The Protection of the Mother of God is one of the most beloved feast days on the Orthodox calendar among the
Slavic peoples, commemorated on October 1. The feast is celebrated additionally on October 28 in the Greek tradition. It is
also known as the feast of the Virgin Mary's Cerement.
In most Slavic languages the word "cerement" has a dual meaning of "veil" and "protection." The Russian word Pokrov
(Покров), like the Greek Skepi (Σκέπη), has a complex
meaning. First of all, it refers to a cloak or shroud, but it also means protection or intercession. For this reason, the
name of the feast is variously translated as the Veil of Our Lady, the Protecting Veil of the Theotokos, the
Protection of the Theotokos, or the Intercession of the Theotokos
According to Eastern Orthodox Sacred Tradition, the apparition of Mary the Theotokos occurred during the 10th century at the Blachernae church in Constantinople (modern-day Istanbul) where several of her relics (her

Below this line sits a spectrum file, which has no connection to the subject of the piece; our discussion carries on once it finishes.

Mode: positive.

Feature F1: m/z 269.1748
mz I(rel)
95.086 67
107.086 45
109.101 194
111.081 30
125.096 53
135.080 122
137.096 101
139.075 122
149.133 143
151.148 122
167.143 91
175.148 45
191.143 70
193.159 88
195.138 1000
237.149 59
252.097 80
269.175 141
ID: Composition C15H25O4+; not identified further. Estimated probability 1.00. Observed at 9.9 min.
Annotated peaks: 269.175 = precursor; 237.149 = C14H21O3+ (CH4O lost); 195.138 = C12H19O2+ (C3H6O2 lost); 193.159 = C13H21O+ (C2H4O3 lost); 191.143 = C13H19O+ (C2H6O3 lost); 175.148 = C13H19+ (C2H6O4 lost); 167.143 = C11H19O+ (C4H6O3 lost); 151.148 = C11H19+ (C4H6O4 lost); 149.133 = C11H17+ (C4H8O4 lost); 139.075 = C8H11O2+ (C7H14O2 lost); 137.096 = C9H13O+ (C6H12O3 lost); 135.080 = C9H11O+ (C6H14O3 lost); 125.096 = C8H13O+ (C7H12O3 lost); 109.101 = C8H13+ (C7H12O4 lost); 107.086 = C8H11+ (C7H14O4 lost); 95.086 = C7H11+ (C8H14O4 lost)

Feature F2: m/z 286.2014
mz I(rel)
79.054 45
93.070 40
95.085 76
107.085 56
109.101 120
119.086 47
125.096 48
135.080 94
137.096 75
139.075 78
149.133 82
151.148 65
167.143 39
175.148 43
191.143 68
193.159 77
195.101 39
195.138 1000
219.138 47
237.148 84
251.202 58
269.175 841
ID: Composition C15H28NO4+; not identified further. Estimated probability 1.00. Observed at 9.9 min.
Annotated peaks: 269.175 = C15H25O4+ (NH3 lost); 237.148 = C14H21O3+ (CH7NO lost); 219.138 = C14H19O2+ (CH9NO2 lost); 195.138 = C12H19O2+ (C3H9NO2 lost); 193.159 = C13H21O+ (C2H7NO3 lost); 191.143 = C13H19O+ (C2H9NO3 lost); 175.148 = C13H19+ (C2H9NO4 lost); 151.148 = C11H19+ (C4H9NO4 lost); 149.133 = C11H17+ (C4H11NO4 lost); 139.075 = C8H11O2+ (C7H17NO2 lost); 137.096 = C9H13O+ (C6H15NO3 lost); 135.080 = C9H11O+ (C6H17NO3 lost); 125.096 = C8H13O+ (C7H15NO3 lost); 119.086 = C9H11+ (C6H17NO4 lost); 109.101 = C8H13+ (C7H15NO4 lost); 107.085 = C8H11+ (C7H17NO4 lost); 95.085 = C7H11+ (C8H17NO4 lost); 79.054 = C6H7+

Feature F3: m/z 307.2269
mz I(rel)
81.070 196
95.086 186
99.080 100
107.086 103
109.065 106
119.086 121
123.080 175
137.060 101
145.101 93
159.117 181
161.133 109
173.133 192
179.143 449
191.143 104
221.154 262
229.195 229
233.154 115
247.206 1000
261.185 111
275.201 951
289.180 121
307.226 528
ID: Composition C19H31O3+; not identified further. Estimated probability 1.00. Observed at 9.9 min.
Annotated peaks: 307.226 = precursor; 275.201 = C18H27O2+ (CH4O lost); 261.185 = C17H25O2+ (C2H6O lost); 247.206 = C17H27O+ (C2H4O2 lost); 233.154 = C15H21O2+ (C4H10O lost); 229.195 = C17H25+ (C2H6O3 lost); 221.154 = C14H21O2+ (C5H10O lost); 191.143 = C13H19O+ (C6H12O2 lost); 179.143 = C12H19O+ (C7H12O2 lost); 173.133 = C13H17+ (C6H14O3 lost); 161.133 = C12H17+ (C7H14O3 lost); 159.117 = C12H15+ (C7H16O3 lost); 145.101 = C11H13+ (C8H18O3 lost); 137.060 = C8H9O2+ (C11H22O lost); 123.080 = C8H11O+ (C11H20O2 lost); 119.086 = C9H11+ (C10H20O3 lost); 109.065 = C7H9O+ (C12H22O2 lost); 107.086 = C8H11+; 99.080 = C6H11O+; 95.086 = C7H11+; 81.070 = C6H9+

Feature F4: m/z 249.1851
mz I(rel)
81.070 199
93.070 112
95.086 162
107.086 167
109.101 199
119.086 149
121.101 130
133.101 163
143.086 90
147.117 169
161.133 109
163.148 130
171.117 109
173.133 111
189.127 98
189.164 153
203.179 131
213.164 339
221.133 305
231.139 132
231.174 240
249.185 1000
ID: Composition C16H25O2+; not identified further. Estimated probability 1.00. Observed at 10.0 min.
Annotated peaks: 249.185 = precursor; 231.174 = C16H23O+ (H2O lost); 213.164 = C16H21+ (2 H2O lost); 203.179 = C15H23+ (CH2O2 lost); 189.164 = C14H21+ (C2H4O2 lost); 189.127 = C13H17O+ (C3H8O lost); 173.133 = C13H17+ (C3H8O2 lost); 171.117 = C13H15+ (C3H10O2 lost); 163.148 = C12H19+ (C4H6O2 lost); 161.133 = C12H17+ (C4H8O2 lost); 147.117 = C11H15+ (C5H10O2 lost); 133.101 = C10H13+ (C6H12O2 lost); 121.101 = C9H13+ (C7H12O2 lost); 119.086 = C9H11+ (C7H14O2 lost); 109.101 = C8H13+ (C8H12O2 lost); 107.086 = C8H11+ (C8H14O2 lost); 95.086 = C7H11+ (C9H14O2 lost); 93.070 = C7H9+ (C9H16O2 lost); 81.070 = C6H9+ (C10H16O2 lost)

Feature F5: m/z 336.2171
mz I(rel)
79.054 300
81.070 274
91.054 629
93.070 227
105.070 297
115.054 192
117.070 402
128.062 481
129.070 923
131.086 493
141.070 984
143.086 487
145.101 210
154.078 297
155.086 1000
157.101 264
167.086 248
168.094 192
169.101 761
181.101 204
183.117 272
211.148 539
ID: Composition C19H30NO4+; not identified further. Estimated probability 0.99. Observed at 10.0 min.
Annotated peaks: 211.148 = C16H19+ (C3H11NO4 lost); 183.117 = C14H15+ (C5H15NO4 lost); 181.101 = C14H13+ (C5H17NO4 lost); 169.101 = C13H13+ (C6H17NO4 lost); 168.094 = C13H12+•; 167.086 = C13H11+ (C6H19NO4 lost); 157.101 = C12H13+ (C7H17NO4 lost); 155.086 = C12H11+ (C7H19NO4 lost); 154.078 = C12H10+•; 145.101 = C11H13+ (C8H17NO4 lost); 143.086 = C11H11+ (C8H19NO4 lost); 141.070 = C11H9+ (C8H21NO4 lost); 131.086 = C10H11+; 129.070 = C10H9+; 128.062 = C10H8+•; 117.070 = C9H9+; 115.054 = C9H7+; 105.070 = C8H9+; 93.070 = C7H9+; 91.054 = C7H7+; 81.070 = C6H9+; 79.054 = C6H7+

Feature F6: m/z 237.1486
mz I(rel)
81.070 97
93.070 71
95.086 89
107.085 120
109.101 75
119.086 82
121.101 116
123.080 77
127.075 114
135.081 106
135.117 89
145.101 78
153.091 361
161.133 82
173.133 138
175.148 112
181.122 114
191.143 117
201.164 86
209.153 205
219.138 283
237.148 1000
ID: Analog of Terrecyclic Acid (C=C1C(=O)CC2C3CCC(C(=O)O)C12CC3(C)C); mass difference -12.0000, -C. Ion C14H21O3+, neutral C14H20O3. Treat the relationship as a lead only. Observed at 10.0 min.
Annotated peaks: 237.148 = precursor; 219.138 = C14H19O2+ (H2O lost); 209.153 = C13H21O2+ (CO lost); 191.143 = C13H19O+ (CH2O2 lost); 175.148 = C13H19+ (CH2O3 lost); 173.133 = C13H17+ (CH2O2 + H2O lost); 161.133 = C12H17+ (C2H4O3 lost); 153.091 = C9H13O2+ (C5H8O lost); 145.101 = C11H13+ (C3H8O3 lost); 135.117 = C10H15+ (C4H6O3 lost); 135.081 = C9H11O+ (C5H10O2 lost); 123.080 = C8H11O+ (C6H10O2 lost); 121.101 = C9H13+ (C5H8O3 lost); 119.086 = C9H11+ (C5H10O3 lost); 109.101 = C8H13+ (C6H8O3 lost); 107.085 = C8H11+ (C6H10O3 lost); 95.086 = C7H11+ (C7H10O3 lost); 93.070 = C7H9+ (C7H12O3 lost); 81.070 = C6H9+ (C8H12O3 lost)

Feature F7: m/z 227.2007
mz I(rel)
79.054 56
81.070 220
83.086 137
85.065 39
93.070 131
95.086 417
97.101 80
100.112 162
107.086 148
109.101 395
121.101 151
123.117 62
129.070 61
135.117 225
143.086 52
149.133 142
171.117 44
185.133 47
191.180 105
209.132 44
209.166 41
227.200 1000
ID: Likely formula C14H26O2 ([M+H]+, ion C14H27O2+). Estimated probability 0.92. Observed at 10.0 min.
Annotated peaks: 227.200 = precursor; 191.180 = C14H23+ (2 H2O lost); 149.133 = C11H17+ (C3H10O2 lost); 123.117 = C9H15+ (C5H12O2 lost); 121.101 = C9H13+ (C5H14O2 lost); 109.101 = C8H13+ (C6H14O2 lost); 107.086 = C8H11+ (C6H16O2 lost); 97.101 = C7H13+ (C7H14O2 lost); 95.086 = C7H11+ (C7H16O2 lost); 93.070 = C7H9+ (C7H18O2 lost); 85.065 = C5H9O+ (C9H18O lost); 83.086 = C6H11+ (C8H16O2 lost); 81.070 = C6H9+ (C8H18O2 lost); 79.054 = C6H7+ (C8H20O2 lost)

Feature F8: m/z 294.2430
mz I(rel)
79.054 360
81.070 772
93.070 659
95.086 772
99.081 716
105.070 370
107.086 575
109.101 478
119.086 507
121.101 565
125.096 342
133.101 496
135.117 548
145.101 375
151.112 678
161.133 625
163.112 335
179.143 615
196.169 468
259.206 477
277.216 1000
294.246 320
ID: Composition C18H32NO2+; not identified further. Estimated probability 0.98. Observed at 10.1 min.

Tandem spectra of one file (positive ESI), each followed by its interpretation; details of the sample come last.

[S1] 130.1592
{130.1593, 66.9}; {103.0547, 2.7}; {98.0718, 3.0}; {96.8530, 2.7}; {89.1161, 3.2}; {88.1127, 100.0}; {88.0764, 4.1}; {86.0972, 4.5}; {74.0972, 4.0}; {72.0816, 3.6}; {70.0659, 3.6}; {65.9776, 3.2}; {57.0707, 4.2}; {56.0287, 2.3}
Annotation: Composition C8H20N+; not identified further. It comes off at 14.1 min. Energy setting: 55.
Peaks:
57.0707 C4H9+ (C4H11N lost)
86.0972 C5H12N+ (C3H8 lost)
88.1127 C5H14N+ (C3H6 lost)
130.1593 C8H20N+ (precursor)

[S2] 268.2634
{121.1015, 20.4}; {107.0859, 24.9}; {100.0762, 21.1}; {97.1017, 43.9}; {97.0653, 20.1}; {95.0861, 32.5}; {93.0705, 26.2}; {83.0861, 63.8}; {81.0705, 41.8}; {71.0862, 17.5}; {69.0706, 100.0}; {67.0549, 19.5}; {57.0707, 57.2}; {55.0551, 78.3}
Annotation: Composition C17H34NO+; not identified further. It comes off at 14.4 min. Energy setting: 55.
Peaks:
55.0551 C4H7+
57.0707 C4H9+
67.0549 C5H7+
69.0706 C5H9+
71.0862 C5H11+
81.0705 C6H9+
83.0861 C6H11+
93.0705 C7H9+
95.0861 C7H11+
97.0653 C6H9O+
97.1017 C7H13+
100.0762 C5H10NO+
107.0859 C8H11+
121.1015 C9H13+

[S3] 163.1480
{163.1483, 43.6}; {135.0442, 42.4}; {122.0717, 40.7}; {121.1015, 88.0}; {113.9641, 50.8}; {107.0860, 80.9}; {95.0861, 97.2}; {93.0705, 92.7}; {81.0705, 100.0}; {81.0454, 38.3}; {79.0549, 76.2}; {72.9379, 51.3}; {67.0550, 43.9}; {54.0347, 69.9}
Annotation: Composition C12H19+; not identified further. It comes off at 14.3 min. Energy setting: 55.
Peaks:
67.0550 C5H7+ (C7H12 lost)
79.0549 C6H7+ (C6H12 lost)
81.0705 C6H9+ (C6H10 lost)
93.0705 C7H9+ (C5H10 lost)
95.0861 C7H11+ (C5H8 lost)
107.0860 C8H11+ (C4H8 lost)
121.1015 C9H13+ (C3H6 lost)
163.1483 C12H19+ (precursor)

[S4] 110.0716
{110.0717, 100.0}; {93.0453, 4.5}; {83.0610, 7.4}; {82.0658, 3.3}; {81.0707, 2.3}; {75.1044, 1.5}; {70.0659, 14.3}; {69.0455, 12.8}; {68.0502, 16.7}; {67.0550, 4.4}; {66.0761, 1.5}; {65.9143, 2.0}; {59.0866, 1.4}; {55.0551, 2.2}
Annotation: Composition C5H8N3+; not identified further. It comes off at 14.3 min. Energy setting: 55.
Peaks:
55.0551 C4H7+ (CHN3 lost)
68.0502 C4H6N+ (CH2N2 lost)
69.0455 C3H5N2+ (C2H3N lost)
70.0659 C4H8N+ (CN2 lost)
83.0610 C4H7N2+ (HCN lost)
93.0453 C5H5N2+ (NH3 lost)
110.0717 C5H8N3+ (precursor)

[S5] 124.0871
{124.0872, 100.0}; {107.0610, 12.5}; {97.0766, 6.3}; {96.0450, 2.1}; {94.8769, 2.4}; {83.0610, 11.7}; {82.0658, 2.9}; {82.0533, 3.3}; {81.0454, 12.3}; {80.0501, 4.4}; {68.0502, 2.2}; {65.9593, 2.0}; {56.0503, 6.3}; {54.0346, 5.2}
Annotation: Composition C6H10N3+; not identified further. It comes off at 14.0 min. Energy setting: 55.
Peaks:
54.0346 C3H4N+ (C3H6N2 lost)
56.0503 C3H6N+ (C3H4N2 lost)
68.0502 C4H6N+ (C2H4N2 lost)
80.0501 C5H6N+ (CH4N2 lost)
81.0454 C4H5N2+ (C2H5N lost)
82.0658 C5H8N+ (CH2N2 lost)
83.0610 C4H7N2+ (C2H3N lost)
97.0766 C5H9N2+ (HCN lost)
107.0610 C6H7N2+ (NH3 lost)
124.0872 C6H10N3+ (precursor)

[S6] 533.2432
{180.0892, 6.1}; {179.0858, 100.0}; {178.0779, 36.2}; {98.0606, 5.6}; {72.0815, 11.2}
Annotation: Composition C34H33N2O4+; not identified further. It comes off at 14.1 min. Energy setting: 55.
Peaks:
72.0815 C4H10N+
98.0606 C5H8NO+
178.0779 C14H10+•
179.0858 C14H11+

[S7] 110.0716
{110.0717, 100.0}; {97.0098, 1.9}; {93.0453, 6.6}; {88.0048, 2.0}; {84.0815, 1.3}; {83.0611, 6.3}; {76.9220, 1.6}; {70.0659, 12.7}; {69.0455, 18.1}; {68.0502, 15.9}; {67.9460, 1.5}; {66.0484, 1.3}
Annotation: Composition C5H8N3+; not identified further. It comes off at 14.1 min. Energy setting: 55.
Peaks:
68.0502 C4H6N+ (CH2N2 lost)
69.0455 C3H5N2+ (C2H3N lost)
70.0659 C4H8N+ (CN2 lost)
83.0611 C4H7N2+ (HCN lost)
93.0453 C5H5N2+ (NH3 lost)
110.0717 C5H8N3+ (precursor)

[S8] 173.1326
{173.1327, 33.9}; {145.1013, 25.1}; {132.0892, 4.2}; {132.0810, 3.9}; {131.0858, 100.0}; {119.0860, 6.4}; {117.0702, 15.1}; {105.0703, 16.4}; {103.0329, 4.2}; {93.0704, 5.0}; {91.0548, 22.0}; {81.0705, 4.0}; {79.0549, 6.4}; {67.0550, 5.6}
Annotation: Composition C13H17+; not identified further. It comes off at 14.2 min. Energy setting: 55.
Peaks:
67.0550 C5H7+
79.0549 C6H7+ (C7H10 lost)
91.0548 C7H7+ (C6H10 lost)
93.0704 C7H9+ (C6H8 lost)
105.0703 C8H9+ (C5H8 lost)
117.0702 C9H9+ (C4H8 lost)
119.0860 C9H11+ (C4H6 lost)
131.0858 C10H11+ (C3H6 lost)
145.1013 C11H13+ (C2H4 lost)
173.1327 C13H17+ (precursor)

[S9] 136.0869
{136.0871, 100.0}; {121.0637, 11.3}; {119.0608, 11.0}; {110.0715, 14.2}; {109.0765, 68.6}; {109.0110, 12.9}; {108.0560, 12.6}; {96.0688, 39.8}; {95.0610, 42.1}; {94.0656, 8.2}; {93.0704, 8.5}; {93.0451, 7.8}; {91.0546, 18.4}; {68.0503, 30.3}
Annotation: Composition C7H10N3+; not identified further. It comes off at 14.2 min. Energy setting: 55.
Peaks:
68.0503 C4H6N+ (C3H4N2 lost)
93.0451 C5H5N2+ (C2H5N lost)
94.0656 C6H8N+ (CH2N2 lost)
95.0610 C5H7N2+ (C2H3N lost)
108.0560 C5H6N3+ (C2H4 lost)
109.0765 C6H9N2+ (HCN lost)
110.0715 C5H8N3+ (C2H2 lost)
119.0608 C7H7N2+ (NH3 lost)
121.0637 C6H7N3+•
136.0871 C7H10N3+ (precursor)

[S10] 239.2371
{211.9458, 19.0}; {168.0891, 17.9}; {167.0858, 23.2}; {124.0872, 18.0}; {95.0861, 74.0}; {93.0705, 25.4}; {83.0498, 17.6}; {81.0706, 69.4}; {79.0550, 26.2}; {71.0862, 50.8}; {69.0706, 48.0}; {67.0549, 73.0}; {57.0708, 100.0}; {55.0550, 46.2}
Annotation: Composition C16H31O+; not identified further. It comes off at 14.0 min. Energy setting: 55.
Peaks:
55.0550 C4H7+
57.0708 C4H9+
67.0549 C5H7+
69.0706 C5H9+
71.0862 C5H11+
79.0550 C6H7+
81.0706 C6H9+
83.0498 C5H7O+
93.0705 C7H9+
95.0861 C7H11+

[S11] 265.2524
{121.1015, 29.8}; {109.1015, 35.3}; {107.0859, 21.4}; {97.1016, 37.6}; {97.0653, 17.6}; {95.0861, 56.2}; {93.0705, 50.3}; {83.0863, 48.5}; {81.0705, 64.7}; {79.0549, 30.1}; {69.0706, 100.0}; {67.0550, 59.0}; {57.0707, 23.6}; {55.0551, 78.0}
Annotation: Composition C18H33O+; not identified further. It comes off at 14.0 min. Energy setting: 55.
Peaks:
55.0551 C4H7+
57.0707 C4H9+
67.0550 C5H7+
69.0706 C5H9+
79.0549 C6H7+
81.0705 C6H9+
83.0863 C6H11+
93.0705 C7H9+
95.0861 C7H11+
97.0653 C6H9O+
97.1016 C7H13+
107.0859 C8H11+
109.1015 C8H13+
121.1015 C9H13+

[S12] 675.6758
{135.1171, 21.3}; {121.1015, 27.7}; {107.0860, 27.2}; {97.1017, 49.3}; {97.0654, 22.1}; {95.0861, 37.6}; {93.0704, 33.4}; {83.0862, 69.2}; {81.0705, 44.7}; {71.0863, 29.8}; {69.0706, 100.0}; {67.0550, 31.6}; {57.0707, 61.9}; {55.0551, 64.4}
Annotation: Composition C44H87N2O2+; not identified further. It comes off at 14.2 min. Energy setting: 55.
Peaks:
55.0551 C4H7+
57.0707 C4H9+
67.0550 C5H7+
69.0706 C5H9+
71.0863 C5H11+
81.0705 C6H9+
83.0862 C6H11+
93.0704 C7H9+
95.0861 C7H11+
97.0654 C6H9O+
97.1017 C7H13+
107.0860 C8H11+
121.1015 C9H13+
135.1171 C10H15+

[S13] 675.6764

robe, veil, and part of her belt) were kept. On Sunday, October 1 at four in the morning, St. Andrew
the Blessed Fool-for-Christ, who was a Slav by birth, saw the dome of the church open and the Virgin Mary enter, moving in
the air above him, glowing and surrounded by angels and saints. She knelt and prayed with tears for all faithful Christians
in the world. The Virgin Mary asked her son, Jesus Christ, to accept the prayers of all the people entreating him and looking
for her protection. Once her prayer was completed, she walked to the altar and continued to pray. Afterwards, she spread her
veil over all the people in the church as a protection.
St Andrew turned to his disciple, St. Epiphanius, who was standing near him, and asked, "Do you see, brother, the Holy
Theotokos, praying for all the world?" Epiphanius answered, "Yes, Holy Father, I see it and am amazed!"
An icon of the Virgin Mary praying, surrounded by people, was said to be kept in the Blachernae church. It is said
to reproduce the events as St Andrew saw them that day. (source: OrthodoxWiki)